Judge David Johnson is a Muay Thai Gangly Fellow.
The bigger they are, the harder they hit.
On the cover art, you'll see "From the company behind the Ong Bak franchise." Not sure if that's something you want to necessarily trumpet these days.
Facts of the Case
For astute viewers of Thai action cinema, you may recognize the Muay Thai Giant. He's Nathan Jones, the monster slab of beef who was beaten mercilessly by Tony Jaa in The Protector. He takes on a significantly softer role here as Barney, a gentle giant who's a bit slow on the uptake. After arriving in Pataya, he's mugged and left penniless (and shirtless). There he meets two sisters, one of whom is a junior champion boxer. When the girls run into some trouble with local gangsters, they unlock Barney's massive fighting skills by giving him a spicy Thai dish. When eaten, his vision blurs, his skin turns red, and he beats up airplanes.
Yeah, I know. Weird.
Magnet Releasing—Magnolia's studio arm responsible for importing foreign action films—tends to be one of my favorite labels. I'm a sucker for tracking down the hidden gems of overseas mortal combat and Magnet is one of the few distributors doing yeoman's work to get lesser known actioners into the hands of North Americans. So it is with trepidation I ask for a bit more discernment in what makes the cut.
Muay Thai Giant isn't a terrible movie, but it is disappointing. And incoherent. And corny.
I'm unsure of what the target audience is supposed to be. Muay Thai Giant has the feel, the slapstick, and non-existent body count of a kids movie. However, it's also rated R, which doesn't compute. I ran into a similarly confounding experience with Power Kids, another Magnet release marketed towards a younger crowd, carrying an R rating, and a healthy dose of gun violence.
Identity confusion aside, Muay Thai Giant just isn't badass enough to recommend. If you're looking for some well-executed, entertaining action, you will have very little to chew on. Nathan Jones is an impressive physical specimen, but he doesn't possess the fighting skills to wow. He'll throw some dudes and tear apart that plane, but other than brute force and some screaming, the guy doesn't do anything noteworthy. Sasisa Jindamanee plays a young girl with the boxing credentials and she's tasked with most of the on-screen action. While she obviously knows what she's doing, it was a blow to the suspension of disbelief watching an 80-pound female land ginger blows on fit, full-grown male boxers, who then predictably crumple in a pile. The kids might like it, and I have no doubt she could probably put me I the fetal position, but as spectacle, it's a tough sell. The lone standout: Dan Chupong—who may or may not be the successor to Tony Jaa some day—in a borderline cameo role, beating up some stiffs in a storeroom.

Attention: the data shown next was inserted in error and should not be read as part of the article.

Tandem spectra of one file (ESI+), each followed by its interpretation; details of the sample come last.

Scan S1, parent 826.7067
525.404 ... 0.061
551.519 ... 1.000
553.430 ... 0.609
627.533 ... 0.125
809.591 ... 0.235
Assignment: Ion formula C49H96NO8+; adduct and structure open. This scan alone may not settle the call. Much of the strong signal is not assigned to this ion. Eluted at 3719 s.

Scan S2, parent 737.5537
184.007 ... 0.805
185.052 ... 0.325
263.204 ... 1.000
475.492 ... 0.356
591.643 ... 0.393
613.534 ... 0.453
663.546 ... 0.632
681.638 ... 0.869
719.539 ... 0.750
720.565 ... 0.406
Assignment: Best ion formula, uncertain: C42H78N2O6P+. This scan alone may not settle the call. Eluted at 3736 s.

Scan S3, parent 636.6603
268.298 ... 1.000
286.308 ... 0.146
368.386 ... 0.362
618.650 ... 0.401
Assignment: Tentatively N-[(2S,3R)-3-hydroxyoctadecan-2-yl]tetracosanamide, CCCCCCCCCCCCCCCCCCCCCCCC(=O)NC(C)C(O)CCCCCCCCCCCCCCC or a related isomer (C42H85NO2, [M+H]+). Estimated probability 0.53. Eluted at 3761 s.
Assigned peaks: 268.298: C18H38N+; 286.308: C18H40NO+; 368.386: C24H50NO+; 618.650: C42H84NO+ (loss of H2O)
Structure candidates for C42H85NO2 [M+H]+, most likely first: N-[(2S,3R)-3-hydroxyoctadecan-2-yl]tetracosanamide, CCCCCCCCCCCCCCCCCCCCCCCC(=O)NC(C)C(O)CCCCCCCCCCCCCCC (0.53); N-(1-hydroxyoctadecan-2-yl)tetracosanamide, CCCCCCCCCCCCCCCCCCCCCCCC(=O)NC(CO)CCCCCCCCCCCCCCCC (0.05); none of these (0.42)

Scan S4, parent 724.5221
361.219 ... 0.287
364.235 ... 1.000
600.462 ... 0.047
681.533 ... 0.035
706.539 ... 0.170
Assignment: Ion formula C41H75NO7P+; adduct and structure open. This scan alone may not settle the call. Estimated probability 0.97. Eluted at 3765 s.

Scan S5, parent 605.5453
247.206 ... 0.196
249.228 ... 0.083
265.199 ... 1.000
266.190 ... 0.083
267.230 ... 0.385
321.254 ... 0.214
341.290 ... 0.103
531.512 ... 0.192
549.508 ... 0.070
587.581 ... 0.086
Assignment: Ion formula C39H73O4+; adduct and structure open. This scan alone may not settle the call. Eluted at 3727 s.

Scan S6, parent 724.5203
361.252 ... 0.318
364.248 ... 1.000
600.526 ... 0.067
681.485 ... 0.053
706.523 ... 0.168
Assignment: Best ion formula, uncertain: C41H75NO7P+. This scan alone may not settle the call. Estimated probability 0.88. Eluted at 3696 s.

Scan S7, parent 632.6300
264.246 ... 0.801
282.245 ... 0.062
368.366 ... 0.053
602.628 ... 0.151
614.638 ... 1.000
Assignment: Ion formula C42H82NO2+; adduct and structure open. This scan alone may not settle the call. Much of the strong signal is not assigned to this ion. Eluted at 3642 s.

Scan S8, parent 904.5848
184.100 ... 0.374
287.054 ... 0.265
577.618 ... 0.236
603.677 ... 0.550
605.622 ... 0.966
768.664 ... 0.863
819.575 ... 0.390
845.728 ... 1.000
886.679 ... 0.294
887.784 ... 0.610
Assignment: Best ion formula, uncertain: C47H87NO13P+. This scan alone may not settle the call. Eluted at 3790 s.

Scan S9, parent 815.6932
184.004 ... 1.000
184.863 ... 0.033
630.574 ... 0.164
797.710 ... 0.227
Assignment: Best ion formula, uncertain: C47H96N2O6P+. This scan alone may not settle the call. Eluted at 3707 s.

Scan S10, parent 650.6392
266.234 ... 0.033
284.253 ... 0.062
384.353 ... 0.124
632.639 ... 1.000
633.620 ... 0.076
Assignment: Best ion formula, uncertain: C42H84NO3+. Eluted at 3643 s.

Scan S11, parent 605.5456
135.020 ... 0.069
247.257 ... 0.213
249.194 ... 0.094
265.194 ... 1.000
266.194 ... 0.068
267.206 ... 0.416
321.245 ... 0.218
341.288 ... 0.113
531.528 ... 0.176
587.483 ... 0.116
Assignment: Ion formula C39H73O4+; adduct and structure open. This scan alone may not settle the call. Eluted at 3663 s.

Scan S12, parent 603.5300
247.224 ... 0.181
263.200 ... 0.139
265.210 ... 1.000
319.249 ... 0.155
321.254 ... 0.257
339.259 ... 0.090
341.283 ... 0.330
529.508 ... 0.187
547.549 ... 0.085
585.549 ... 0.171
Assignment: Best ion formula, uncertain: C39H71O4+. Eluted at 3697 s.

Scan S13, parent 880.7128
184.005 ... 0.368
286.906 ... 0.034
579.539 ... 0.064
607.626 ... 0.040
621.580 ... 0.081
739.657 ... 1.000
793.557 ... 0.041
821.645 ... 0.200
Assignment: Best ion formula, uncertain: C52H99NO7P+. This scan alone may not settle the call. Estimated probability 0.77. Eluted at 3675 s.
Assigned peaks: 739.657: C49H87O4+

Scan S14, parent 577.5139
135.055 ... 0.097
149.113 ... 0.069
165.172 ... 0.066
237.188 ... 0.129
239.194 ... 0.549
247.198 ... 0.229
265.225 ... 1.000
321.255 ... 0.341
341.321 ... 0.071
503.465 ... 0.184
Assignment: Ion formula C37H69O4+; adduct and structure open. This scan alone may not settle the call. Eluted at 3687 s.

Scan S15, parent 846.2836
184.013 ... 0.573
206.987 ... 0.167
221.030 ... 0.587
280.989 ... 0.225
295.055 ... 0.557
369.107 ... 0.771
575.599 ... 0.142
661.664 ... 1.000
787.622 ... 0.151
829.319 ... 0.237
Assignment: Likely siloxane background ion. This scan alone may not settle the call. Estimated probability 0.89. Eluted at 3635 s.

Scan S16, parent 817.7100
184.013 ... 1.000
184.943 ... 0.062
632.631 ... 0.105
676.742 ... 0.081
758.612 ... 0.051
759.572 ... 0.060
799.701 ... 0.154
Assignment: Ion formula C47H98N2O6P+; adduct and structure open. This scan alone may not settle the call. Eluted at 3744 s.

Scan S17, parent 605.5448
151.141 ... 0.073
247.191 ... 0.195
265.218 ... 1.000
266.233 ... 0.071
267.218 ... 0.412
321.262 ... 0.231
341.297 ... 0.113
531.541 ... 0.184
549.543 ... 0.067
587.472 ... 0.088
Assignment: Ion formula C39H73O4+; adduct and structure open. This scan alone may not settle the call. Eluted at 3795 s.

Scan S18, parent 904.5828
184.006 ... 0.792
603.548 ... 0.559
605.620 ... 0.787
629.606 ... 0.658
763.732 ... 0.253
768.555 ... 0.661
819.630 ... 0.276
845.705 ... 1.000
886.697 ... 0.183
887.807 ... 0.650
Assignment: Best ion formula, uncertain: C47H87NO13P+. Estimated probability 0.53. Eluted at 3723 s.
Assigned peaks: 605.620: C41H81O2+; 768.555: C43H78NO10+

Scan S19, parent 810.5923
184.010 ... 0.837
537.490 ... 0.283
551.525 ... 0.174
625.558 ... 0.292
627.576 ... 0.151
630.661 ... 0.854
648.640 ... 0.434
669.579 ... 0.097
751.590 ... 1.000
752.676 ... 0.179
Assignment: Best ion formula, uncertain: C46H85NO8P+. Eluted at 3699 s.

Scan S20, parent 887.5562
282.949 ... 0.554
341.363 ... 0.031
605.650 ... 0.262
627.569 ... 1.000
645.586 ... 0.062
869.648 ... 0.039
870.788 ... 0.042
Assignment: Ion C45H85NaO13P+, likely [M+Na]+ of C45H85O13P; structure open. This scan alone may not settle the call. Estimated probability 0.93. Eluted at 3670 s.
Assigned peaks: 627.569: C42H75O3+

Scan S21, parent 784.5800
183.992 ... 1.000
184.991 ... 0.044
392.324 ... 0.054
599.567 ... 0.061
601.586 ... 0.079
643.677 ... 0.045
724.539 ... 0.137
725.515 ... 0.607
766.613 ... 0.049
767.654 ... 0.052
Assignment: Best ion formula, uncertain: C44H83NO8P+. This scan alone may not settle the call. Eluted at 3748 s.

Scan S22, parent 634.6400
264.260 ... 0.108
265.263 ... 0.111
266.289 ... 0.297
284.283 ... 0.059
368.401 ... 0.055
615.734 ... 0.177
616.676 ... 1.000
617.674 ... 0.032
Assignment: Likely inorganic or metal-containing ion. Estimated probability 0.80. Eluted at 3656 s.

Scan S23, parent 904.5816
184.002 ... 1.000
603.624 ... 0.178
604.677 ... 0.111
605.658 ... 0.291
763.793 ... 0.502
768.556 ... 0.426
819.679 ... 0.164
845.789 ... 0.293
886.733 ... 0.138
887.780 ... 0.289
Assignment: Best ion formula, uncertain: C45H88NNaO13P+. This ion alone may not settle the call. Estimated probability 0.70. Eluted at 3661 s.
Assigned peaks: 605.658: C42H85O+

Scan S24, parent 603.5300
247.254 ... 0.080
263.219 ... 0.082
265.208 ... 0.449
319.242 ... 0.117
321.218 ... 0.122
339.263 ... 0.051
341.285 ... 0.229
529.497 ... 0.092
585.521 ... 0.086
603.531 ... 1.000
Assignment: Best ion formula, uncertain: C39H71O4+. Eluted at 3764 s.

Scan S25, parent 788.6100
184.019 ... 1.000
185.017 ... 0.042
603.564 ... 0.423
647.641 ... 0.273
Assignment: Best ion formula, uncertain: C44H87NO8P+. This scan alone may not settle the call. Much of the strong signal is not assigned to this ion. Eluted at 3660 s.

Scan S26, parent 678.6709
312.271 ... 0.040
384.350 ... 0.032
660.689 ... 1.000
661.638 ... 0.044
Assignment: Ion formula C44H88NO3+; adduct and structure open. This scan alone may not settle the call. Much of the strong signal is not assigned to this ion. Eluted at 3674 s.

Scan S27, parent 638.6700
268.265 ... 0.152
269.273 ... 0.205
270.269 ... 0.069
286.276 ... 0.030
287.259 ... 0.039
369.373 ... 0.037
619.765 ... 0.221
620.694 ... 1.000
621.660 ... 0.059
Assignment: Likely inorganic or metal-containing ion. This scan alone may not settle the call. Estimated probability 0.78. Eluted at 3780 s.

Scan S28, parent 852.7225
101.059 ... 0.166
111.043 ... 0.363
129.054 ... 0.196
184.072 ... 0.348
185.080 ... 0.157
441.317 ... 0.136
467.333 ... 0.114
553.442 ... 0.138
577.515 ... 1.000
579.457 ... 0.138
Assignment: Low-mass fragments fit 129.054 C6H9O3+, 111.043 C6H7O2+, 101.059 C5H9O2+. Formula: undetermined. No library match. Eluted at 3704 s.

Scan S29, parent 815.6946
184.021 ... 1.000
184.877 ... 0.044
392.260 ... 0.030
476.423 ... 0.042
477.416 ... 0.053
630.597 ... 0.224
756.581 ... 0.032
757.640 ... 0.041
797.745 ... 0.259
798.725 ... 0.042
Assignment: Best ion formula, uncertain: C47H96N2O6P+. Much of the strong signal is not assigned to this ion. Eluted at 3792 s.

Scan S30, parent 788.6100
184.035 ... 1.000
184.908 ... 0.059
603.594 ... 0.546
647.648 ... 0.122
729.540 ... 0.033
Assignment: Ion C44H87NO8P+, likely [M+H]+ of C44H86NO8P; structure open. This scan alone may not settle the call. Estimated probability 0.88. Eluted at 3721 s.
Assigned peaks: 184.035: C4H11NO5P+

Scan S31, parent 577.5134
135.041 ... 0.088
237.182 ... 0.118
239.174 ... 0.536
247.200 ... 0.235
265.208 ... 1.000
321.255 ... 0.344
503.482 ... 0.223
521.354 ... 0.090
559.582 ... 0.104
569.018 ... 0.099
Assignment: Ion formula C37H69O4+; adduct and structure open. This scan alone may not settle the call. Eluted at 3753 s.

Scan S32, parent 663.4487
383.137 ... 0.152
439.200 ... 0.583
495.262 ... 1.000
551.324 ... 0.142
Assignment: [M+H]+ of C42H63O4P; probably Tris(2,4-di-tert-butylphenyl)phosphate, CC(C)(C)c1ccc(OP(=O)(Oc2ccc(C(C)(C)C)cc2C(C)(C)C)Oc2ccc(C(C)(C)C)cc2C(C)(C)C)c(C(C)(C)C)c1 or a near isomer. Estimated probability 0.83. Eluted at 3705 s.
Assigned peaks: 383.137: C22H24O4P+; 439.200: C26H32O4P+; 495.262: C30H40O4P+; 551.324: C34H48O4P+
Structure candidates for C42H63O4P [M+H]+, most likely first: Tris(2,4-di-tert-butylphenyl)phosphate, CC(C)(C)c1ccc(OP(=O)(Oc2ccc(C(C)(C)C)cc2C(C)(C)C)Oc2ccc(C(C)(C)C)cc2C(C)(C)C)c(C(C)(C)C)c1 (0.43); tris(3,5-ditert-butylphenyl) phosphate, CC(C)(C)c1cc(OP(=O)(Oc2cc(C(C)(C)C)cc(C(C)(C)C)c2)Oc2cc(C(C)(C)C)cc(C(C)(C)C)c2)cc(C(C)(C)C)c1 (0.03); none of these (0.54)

If you dare tread here, Magnolia's Blu-ray treatment is solid as usual. The 1.78:1 1080p high-definition transfer is robust and colorful, nicely capturing the goofiness of the affair. All of the action happens outside, in varied locations, and the pinpoint video fidelity projects the details of the venues with power. The eye candy is supplemented by a franticly aggressive 5.1 DTS-HD Master Audio track (Thai and English). Extras: a pair of short behind-the-scenes featurettes in standard-definition.
Muay Thai Giant isn't awful. It's just bizarre and pointless.
Have another bowl of somtum and scram.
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Scales of Justice
Studio: Magnolia Pictures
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